E-DRUG: Ketamine scheduling alert. Your action requested.
There is a scheduling proposal for ketamine for the 58th Commission on
Narcotic Drugs, although WHO recommended not to schedule ketamine.
Ketamine is an essential medicine used for anaesthesia.
Several countries protested against the placing of the proposal on the
agenda, because the procedures as set out by the international drug
control conventions are violated by this proposal. However, the CND
Secretariat seems to press through for having a vote on 10 March and
most countries seem to follow the Secretariat as sheep.
Scheduling of ketamine will affect the medicine's availability and
be disastrous for the ability to provide essential surgery to some 2
billion people in rural area's of developing countries. It will also
severely restrain veterinary practice and wild life conservation.
A fact sheet is available at:
This fact sheet has received 37 endorsements so far and more are still
NGOs can endorse the fact sheet by confirming this to
 firstname.lastname@example.org while attaching their logo.
A campaign against the scheduling is ongoing and is having some
results already, but more needs to be done. Please tell those
governments represented in the Commission on Narcotic Drugs to vote
against the proposal, by sending letter and making appointments with
the responsible officers.
The countries to focus on are:
In Europe: Hungary, Italy, Spain and Denmark (plus the European
Commission, DG Migration and Home Affairs, Unit D4 Anti-Drugs
Policy: although not having a vote, it may influence EU countries)
In Asia: India, Indonesia, Japan, Republic of Korea, Thailand;
In Africa: Angola, Benin, Cameroon, Democratic Republic of the
Congo, Namibia, Nigeria, Togo, United Republic of Tanzania,
In Latin-America: Bolivia (Plurinational State of), Brazil,
Colombia, Cuba, Guatemala, Mexico, Peru, St. Vincent and the
Grenadines, Suriname, Uruguay.
Important is to realize that not any scheduling is acceptable, as, in
some countries, even the lightest scheduling will be a barrier for
accessing ketamine. Furthermore, even if a country scheduled ketamine
at the national level, it does not mean that such a country needs to
support the international scheduling: WHO's Expert Committee on Drug
Dependence recommended that there should be not any international
scheduling, and if there is a problem at the national level, countries
can control it at their national level, while ensuring its
availability for medical and scientific purposes.
Please note that we do not have much time left: the agenda item is
expected to be discussed on 10 March, but many countries will decide
which position they will take days even weeks in advance!
The main issues are in the fact sheet mentioned above. Additionally,
after we finalized the Fact Sheet and received the first endorsements,
we received a number of considerations that can be used as additional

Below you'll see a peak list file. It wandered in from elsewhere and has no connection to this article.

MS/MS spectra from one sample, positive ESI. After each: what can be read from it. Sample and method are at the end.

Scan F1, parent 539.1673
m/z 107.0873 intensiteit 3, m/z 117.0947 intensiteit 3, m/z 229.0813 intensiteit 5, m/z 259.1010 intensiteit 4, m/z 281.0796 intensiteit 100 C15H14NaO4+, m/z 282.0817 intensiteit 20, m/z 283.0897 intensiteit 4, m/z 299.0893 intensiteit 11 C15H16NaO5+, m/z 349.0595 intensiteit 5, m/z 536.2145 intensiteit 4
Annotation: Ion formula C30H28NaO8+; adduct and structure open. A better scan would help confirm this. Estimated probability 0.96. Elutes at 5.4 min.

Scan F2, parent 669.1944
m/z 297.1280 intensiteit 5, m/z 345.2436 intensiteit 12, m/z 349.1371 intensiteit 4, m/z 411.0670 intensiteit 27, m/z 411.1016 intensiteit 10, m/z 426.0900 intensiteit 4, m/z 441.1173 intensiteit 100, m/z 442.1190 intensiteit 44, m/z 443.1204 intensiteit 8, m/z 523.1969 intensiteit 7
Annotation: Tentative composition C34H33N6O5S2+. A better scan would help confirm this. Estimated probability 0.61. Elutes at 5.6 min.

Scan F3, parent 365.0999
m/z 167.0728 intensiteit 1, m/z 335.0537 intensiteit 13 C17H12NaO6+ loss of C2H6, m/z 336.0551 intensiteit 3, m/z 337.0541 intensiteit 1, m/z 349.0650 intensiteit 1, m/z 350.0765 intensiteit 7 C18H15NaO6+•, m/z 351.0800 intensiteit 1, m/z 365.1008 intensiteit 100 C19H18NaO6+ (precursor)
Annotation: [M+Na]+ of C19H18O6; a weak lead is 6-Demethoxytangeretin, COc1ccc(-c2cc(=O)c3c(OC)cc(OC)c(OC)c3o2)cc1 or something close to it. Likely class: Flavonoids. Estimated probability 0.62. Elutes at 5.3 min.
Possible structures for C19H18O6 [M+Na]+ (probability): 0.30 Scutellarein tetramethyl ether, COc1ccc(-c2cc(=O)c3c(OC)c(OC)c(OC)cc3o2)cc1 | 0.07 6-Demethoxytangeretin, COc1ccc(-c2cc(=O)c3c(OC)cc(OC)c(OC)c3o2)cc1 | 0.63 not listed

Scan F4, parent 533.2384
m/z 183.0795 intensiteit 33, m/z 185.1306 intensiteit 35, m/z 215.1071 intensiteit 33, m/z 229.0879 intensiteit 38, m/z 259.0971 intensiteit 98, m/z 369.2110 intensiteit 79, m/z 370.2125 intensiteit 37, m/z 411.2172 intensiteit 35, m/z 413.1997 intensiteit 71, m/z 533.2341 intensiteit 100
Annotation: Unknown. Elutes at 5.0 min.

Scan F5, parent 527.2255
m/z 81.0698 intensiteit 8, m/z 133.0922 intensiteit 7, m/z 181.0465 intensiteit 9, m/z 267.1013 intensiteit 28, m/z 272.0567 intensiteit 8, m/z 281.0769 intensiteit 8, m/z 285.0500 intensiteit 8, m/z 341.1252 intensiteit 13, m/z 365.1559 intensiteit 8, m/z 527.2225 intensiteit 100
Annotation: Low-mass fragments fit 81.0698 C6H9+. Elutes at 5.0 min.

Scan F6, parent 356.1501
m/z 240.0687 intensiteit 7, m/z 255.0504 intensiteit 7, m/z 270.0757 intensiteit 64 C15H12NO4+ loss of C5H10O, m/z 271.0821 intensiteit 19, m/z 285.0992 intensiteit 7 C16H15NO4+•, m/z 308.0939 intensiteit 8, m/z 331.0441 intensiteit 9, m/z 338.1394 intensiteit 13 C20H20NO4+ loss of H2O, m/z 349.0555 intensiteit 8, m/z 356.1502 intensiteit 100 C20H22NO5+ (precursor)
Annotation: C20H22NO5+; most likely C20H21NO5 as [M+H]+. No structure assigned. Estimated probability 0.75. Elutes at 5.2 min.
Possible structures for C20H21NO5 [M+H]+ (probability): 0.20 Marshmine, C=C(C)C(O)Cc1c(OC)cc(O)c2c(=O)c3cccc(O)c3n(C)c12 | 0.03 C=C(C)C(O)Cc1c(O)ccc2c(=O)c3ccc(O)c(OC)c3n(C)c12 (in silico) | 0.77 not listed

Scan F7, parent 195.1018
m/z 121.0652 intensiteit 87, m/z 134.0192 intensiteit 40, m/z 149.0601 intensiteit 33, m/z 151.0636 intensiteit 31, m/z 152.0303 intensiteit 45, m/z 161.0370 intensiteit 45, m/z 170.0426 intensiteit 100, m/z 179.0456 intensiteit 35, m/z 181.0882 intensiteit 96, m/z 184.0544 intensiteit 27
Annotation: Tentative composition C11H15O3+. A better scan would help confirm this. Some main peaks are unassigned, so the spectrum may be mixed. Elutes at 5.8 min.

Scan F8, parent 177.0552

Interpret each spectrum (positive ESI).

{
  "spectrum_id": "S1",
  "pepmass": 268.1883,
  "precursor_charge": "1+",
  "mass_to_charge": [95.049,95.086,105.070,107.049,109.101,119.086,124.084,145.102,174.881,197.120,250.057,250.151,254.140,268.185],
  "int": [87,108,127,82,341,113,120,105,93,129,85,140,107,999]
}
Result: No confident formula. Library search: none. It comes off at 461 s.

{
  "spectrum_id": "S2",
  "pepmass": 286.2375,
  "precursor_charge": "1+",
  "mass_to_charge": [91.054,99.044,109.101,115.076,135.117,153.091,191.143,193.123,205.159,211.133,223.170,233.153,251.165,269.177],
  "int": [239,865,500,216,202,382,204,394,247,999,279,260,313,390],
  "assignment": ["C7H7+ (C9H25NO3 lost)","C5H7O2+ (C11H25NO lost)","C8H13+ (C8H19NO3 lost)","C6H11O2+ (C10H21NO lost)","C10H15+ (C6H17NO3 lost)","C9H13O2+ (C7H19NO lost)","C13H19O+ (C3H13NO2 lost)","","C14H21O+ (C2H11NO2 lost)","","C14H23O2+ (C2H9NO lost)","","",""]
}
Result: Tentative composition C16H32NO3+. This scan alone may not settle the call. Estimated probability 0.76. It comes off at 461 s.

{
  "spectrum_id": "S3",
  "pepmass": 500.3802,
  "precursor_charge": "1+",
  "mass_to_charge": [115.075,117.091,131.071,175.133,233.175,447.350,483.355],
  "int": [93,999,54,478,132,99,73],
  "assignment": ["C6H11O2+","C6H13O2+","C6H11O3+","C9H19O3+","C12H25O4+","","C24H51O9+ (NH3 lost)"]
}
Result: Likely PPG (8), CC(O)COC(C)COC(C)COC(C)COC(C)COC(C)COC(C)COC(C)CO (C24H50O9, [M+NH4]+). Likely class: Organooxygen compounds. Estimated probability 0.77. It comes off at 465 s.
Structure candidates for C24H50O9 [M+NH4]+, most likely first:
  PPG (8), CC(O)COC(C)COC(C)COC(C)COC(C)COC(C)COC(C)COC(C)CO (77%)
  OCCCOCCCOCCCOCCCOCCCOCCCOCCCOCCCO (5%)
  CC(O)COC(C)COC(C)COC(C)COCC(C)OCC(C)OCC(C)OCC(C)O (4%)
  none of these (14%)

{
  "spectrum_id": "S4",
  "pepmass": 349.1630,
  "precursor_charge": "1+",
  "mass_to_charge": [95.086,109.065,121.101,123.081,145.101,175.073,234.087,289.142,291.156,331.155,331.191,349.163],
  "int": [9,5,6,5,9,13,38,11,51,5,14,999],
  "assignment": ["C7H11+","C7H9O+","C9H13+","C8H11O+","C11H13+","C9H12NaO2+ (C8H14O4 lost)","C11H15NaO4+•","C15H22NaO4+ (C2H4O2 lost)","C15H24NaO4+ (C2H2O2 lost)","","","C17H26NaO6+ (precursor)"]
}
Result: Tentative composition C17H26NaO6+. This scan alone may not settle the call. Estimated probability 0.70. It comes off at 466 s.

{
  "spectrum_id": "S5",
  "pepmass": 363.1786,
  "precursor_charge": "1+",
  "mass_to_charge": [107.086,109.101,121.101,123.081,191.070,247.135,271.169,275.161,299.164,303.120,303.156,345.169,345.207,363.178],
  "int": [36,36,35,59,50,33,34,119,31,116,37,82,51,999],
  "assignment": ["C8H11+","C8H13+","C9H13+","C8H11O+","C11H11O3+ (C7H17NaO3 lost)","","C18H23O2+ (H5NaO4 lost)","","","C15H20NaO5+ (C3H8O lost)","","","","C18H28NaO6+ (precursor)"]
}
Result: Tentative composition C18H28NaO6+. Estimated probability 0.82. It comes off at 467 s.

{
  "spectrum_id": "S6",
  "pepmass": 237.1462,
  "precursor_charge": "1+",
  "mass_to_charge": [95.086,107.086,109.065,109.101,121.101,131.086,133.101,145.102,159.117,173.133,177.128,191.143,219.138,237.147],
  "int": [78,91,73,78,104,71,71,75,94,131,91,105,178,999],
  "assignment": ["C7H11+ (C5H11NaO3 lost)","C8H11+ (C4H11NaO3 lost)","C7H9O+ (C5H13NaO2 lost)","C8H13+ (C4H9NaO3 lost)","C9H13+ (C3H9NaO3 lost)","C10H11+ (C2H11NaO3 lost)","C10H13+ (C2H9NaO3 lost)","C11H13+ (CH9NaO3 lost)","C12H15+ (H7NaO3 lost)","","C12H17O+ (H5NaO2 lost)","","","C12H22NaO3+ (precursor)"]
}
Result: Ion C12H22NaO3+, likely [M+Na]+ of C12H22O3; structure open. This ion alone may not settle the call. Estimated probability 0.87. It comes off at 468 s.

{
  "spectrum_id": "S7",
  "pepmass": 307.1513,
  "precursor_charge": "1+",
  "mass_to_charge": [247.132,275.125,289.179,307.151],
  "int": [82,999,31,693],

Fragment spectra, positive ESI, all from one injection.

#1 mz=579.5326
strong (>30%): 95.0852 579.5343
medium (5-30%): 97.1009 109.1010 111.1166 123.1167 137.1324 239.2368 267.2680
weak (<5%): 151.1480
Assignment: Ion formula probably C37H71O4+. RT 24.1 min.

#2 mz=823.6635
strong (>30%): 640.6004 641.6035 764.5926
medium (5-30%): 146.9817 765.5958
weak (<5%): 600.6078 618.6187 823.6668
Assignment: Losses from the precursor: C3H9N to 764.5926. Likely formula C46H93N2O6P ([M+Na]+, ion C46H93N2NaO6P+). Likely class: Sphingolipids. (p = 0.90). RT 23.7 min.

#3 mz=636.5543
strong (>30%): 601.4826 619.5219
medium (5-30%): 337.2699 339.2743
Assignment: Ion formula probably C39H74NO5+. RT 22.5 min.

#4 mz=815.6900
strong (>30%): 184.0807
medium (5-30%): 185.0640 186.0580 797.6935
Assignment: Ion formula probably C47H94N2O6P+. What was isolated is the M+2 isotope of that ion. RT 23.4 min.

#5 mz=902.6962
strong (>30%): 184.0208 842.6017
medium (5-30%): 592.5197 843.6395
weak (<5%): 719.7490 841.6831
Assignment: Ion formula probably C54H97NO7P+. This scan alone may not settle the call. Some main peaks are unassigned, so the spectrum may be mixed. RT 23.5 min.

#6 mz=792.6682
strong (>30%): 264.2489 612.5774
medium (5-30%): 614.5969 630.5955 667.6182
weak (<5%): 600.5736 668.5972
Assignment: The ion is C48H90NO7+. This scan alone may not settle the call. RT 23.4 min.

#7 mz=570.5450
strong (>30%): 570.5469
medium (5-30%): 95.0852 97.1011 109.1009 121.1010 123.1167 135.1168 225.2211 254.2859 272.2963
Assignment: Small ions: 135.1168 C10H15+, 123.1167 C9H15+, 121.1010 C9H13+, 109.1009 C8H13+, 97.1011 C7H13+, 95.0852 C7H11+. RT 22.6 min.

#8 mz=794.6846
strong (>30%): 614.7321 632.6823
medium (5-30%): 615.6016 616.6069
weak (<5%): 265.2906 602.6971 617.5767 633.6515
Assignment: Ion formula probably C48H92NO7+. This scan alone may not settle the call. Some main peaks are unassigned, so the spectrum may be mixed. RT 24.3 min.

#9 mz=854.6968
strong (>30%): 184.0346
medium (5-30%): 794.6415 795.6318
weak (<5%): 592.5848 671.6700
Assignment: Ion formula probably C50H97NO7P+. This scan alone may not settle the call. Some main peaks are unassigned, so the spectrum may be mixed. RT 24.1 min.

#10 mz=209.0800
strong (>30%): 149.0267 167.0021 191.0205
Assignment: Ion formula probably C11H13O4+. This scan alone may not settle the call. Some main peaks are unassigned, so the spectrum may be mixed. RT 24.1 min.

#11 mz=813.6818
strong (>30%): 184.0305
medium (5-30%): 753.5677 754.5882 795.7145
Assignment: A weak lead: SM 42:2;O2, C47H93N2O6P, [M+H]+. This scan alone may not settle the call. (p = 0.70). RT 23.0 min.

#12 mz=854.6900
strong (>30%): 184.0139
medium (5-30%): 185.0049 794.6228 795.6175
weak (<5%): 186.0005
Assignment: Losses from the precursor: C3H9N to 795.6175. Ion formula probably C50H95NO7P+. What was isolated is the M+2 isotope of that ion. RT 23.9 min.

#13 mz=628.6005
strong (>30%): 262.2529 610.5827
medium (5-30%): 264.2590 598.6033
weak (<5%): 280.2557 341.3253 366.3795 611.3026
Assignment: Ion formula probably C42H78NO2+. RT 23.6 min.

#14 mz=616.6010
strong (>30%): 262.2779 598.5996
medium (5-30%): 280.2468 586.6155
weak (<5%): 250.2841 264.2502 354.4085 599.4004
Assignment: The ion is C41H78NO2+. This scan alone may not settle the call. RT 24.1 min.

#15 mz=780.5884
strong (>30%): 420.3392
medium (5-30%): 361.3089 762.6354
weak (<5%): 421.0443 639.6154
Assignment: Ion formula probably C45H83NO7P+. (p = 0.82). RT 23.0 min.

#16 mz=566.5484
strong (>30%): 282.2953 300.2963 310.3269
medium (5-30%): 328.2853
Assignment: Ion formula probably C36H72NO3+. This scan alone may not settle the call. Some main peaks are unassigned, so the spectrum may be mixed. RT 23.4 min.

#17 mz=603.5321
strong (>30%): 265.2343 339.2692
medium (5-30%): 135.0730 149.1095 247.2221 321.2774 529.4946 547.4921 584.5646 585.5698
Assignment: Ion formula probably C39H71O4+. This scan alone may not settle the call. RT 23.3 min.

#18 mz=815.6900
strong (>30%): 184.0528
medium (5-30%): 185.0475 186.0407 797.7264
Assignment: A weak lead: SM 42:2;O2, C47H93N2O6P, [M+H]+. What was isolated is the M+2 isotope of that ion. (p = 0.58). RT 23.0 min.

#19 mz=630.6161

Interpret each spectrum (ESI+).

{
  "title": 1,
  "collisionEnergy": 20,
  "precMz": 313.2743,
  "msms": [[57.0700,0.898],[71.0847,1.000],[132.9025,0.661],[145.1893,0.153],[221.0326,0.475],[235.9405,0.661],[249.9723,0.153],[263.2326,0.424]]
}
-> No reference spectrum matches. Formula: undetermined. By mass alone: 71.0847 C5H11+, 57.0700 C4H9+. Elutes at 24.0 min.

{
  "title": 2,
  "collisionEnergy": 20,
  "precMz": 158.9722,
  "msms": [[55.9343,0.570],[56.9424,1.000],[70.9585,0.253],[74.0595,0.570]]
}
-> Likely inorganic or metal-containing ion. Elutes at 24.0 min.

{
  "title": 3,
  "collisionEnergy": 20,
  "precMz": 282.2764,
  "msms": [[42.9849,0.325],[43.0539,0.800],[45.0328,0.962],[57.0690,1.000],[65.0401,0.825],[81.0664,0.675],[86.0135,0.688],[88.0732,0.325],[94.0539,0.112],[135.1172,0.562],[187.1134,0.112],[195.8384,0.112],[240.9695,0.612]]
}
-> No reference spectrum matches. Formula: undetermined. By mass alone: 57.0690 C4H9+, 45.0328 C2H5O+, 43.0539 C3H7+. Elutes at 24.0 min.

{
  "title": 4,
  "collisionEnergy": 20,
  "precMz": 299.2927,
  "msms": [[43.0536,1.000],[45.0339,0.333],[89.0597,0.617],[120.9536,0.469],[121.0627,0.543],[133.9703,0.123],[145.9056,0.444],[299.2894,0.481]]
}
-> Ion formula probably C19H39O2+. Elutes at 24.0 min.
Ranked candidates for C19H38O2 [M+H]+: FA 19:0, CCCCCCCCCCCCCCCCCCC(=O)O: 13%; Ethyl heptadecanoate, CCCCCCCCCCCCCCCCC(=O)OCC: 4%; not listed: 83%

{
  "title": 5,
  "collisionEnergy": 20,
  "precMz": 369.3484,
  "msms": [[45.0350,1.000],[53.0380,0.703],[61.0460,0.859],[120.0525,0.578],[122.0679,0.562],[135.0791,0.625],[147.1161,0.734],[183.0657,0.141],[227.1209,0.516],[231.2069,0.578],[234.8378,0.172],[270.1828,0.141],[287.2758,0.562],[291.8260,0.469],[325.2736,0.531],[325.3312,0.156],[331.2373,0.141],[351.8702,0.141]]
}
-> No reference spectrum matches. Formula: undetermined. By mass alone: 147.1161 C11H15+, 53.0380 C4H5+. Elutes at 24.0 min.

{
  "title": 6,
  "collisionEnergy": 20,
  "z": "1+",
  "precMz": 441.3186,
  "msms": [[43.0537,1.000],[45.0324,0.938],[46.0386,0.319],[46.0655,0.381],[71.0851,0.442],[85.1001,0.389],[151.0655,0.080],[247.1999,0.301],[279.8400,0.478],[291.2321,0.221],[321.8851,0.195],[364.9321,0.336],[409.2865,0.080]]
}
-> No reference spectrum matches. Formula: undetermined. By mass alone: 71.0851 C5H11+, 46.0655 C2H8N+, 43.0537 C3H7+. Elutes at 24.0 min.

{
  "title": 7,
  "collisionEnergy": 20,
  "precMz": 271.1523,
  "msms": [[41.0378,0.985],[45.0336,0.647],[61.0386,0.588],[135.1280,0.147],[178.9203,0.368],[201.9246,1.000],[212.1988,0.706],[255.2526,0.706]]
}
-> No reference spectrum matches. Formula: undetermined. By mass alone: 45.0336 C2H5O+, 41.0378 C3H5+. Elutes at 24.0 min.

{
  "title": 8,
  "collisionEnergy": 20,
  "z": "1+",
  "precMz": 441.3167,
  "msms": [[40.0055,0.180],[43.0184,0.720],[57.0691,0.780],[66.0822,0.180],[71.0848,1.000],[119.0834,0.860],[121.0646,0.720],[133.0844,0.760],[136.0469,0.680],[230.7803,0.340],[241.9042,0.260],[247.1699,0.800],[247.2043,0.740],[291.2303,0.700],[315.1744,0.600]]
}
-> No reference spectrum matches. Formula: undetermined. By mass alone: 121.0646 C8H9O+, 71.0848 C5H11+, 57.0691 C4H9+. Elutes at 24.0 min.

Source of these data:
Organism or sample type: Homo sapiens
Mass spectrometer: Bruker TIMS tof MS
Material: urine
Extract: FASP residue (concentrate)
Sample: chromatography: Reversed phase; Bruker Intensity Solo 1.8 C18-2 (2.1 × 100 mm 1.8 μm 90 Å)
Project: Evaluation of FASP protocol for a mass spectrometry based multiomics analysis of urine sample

arguments when approaching governments requesting them to vote against
1. Essential medicines, including ketamine, are covered by the Right
to Health, in particular as described in article 12 of the ICESCR
and the General Comment 14: countries are obliged to make
essential medicines available to their populations (and have a
responsibility for the realization of the Right to Health in other
2. If ketamine is not scheduled under national substance control
legislation, this does not mean that it is completely free: most
countries have pharmaceutical legislation that makes ketamine a
prescription only medicine, e.g. because it is an injectable. If
countries enforce such legislation, it will be hard to get
ketamine for other use than medical/veterinary use and this should
therefore prevent non-medical use, including recreational use.
3. A few more reasons why ketamine is the only usable anaesthetic in
developing countries is that for administering anaesthesia with
gases an uninterrupted power supply and uninterrupted supply of
oxygen are necessary.
4. Ketamine is very important in veterinary medicine, partially for
the same reasons as in human medicine (but oxygen and power are
also in industrialized countries not always at hand at remote
farms or in the meadow etc!), but also for the safety of the
veterinarian, who can administer the ketamine with a dart
injection before approaching a dangerous animal. (See the
attached one-pager written by Dr Kathy Clarke, recently retired as
head of anaesthesia at the Royal Veterinary College).
5. Ketamine is a mainstay of many wild life conservation, zoo and
wildlife medicine initiatives and without access to the medicine
we would have huge difficulties in managing many field programmes
in conservation medicine e.g. blood sampling, radio-tracking
collar attachment, etc.
Willem Scholten PharmD MPA
Consultant - Medicines and Controlled Substances
3411 AD Lopik, the Netherlands
T: +31 348 769 029
M: +31 6 4847 3368